U.N. officials: Iran plans to start installing thousands of centrifuges next month
DAVOS, Switzerland -- Iran plans to begin work next month on an underground uranium enrichment facility, as part of a plan to create a network of tens of thousands of machines turning out material that could be used to make nuclear arms, U.N. officials said Friday.
The officials' comments were the first concrete confirmation that work on the facility would begin in February. A senior U.S. State Department official warned the move would be a "major miscalculation" by Iran.
"If Iran takes this step, it is going to confront universal international opposition," said undersecretary of state Nicholas Burns. "If they think they can get away with 3,000 centrifuges without another Security Council resolution and additional international pressure, then they are very badly mistaken."
Former Iranian President Akbar Hashemi Rafsanjani, meanwhile, accused the United States. of acting like a bully, with the ultimate aim of forcing Iran to "abandon nuclear energy." In a sermon in Tehran, he said a U.S. military buildup in the Gulf and the announcement that U.S. forces would seek to capture or kill Iranian agents in Iraq were aimed Iranian nuclear programs.
"Today our enemies have come with several issues against us while having supporters in the world communities," Rafsanjani told worshippers Friday. "This is bullying."
Also Friday, the Iranian government said it would bar all U.N. inspectors from countries that voted in favor of a U.N. Security Council resolution last month that imposed sanctions on Iran for its nuclear program. Iran said it had rejected 38 names from a list of inspectors from the U.N. International Atomic Energy Agency.
Iranian officials have said repeatedly that work would start soon on the uranium enrichment facility at its Natanz underground plant. There had been speculation the leadership might launch the project next month to celebrate the 28th anniversary of the Islamic Revolution that brought the clerical leadership to power.
But the timing of the work may in part be a gesture of defiance. The Security Council's 60-day deadline for Iran to suspend uranium enrichment runs out next month, paving the way for further sanctions.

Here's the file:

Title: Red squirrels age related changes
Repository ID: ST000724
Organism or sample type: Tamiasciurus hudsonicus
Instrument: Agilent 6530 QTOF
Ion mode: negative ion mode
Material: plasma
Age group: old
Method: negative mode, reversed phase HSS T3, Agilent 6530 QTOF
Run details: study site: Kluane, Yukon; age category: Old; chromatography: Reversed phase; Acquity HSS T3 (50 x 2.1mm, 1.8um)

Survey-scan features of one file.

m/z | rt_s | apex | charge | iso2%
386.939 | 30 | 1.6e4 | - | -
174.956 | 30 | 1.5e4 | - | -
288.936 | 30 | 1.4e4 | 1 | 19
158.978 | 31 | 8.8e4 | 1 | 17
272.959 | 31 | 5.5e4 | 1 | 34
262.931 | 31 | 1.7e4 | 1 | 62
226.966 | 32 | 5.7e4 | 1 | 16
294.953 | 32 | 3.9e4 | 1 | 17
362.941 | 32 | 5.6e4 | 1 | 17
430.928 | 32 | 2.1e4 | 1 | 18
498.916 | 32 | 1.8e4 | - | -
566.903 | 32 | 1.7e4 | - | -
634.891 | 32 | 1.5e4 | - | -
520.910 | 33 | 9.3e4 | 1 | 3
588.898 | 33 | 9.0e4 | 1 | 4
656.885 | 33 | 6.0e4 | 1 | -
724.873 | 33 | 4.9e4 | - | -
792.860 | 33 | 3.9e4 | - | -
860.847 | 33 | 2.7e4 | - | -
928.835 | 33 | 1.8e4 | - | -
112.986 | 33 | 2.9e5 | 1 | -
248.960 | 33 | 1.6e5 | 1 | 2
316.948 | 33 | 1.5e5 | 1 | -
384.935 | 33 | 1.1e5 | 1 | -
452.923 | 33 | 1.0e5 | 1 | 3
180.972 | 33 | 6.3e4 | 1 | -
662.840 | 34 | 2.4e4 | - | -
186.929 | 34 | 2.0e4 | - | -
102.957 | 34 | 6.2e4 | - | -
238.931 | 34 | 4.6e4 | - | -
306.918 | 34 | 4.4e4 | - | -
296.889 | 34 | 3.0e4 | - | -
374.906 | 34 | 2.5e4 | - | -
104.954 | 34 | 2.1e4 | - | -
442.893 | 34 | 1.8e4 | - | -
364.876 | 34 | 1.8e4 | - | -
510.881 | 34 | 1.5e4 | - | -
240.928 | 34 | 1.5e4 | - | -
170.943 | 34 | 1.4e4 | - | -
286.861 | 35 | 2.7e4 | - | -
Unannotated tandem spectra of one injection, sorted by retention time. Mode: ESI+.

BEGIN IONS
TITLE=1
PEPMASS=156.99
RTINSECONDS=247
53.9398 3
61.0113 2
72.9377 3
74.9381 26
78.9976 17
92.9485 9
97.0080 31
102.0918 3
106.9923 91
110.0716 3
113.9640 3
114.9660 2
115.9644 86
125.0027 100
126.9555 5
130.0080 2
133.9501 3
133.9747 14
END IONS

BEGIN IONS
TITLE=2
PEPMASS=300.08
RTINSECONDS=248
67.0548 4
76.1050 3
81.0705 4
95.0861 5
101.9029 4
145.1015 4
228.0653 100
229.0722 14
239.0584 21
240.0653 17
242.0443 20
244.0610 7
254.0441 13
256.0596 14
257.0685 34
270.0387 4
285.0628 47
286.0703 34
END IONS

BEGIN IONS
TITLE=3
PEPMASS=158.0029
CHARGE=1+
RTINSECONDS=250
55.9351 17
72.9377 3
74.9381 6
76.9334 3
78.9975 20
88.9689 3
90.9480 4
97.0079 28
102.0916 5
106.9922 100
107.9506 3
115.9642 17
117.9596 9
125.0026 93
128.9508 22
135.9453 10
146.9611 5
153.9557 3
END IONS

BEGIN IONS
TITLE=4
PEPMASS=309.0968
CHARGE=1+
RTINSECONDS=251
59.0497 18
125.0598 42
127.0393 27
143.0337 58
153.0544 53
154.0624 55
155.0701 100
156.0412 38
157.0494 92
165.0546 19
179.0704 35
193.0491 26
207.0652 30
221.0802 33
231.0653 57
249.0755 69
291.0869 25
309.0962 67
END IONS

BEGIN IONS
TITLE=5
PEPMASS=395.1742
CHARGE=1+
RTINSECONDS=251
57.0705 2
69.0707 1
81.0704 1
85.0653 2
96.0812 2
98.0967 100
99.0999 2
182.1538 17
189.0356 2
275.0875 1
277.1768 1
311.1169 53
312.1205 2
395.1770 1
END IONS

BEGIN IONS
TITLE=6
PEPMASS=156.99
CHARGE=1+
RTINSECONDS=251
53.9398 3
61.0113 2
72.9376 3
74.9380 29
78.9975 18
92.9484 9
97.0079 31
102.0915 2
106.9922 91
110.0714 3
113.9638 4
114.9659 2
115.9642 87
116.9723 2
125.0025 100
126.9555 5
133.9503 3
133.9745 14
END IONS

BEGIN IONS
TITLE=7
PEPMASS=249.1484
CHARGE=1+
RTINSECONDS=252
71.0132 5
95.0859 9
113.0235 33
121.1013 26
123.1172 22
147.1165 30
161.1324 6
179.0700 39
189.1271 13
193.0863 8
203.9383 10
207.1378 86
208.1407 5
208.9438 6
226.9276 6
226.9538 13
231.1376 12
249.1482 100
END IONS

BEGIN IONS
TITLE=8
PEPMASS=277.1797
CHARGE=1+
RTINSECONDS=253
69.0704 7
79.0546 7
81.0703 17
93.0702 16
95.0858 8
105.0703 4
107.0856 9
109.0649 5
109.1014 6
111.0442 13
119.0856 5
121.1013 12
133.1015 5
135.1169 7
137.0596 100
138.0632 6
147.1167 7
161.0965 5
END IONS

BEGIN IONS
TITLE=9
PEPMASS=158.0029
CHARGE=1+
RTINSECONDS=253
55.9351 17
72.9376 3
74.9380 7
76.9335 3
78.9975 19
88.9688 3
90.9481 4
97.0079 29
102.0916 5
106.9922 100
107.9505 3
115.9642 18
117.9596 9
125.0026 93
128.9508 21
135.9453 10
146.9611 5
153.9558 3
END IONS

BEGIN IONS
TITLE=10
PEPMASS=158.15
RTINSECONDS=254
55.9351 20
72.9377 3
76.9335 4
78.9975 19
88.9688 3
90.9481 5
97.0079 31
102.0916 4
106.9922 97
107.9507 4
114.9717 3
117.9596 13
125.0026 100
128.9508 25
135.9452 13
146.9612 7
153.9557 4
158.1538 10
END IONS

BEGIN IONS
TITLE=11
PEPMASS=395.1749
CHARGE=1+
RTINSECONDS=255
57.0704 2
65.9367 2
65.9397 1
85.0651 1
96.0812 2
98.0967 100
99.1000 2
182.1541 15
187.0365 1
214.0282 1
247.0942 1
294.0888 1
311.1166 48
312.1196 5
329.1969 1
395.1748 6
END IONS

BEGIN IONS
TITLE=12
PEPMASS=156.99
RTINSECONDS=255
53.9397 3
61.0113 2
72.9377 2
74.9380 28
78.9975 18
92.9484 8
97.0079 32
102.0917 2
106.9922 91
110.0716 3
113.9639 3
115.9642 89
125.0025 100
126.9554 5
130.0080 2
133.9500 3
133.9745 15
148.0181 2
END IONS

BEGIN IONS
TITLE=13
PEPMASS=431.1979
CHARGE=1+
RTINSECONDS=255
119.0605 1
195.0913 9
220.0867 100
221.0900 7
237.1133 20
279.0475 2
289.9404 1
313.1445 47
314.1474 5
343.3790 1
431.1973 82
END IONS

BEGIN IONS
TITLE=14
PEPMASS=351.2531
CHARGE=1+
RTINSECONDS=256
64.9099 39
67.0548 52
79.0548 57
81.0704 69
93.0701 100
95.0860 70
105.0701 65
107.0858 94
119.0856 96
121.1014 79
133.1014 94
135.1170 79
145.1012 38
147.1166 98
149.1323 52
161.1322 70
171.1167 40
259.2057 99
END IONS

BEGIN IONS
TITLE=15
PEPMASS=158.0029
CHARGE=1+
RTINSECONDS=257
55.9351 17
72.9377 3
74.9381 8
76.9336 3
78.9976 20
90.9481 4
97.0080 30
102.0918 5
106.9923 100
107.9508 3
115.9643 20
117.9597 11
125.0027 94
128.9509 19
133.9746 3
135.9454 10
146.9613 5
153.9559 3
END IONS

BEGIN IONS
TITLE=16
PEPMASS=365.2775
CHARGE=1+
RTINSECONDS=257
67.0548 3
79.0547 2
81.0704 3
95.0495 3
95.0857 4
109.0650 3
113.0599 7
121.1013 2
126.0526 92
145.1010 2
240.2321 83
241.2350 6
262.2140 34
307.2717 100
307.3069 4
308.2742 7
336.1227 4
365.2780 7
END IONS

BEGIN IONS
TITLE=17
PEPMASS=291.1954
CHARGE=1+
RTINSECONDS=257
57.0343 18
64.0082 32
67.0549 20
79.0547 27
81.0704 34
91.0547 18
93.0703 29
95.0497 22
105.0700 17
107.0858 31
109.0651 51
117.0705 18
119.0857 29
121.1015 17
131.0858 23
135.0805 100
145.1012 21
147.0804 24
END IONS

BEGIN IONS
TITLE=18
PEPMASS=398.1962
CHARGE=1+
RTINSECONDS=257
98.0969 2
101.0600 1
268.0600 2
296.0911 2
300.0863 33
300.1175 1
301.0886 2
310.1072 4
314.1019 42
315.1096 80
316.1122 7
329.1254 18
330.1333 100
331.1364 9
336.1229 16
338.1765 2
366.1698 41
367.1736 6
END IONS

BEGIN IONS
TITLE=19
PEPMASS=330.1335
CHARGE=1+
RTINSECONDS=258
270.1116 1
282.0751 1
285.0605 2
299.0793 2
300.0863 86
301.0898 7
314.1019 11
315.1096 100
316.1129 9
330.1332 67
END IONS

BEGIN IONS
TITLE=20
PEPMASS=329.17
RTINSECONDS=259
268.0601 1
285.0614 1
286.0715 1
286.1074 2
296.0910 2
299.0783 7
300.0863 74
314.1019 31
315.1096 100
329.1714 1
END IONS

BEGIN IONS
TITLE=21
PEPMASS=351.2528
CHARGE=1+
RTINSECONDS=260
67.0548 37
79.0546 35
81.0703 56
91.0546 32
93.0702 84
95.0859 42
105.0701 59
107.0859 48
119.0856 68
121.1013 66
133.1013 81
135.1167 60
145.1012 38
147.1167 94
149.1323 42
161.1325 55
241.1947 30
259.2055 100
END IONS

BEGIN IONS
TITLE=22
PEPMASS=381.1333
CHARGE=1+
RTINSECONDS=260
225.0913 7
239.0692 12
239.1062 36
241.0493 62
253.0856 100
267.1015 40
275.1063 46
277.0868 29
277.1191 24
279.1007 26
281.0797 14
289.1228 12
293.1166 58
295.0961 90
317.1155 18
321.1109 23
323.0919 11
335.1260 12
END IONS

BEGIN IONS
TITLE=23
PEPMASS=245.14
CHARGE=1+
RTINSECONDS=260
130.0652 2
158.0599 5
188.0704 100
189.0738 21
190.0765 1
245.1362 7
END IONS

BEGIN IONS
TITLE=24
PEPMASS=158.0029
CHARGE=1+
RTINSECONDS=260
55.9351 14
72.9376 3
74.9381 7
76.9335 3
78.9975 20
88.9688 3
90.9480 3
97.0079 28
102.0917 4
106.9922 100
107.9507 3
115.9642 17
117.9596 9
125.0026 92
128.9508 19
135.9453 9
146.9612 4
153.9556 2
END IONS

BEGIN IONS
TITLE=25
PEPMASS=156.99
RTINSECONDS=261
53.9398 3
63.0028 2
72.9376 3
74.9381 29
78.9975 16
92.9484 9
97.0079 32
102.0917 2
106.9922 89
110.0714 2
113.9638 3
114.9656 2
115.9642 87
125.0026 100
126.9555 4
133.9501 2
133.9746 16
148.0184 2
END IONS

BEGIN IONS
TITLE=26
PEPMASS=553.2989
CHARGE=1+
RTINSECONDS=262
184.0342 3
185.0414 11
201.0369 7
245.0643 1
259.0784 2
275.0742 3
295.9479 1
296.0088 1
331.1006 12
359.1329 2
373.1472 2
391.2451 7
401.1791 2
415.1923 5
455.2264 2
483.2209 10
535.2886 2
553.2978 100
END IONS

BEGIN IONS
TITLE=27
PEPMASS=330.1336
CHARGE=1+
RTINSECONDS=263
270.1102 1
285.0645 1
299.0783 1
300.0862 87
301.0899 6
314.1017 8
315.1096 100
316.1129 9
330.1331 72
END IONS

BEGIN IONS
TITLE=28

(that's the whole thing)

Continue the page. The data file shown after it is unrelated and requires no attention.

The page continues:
"I understand that they are going to announce that they are going to build up their 3,000 centrifuge facility ... sometime next month," IAEA head Mohamed ElBaradei told reporters at the World Economic Forum.
U.N. officials, who demanded anonymity because the information was confidential, emphasized that Iran had not officially announced plans to embark on the assembly of what will initially be 3,000 centrifuges at Natanz. But they said senior officials have informally told the IAEA that the work would begin next month.
Iran ultimately plans to expand its program to 54,000 centrifuges, which spin uranium gas into enriched material.
Iran says it aims to produce nuclear fuel to generate electricity. But if Iran chose, it could use the massive array of centrifuges to make enough weapons-grade material for dozens of nuclear warheads a year.
Diplomats briefed on the IAEA's findings said this month that the Iranians recently finished pre-assembly work at the Natanz facility, which is underground as protection against attack.
In enrichment plants, centrifuges are linked in what are called cascades. For now, the only known assembled centrifuge cascades in Iran are above ground at Natanz, consisting of two linked chains of 164 machines each and two smaller setups.
The two larger cascades have been running only sporadically to produce small quantities of non-weapons grade enriched uranium, while the smaller assemblies have been underground "dry testing" since November, IAEA inspectors have reported.
A U.N. official cautioned against assuming that the new work at Natanz would result in thousands of centrifuges spinning anytime soon, suggesting Tehran might do nothing more than put together another 164-machine cascade underground.
A diplomat with access to much of what is known about Iran's enrichment program said Tehran may not be technologically advanced enough to put together thousands of centrifuges in series -- work that would take months even for more developed countries. Additionally, he said, Iran might be "drawing a new line in the sand" by embarking on -- and then pausing -- its underground assembly work.
Even a symbolic start of underground installations at Natanz would sharply escalate the conflict between Tehran and world powers over its nuclear program.
In another example of Tehran's hardball tactics, diplomats in Vienna, where the IAEA is headquartered, said Iran had demanded the removal of a senior official linked to agency inspections of the Iranian nuclear program. Iran barred the official, Chris Charlier, from visiting last year.
ElBaradei suggested Thursday that one way to defuse tensions would be a "simultaneous time-out" -- with Iran suspending enrichment activities and the Security Council suspending sanctions so the matter could "go to the negotiating table."
In an indirect slap at the U.S. and Israel, ElBaradei also said anyone advocating military action against Tehran was "bonkers," because such a move would force Iran "to go underground."
Israel and the United States have both suggested a strike on Tehran's nuclear facilities was not off the table.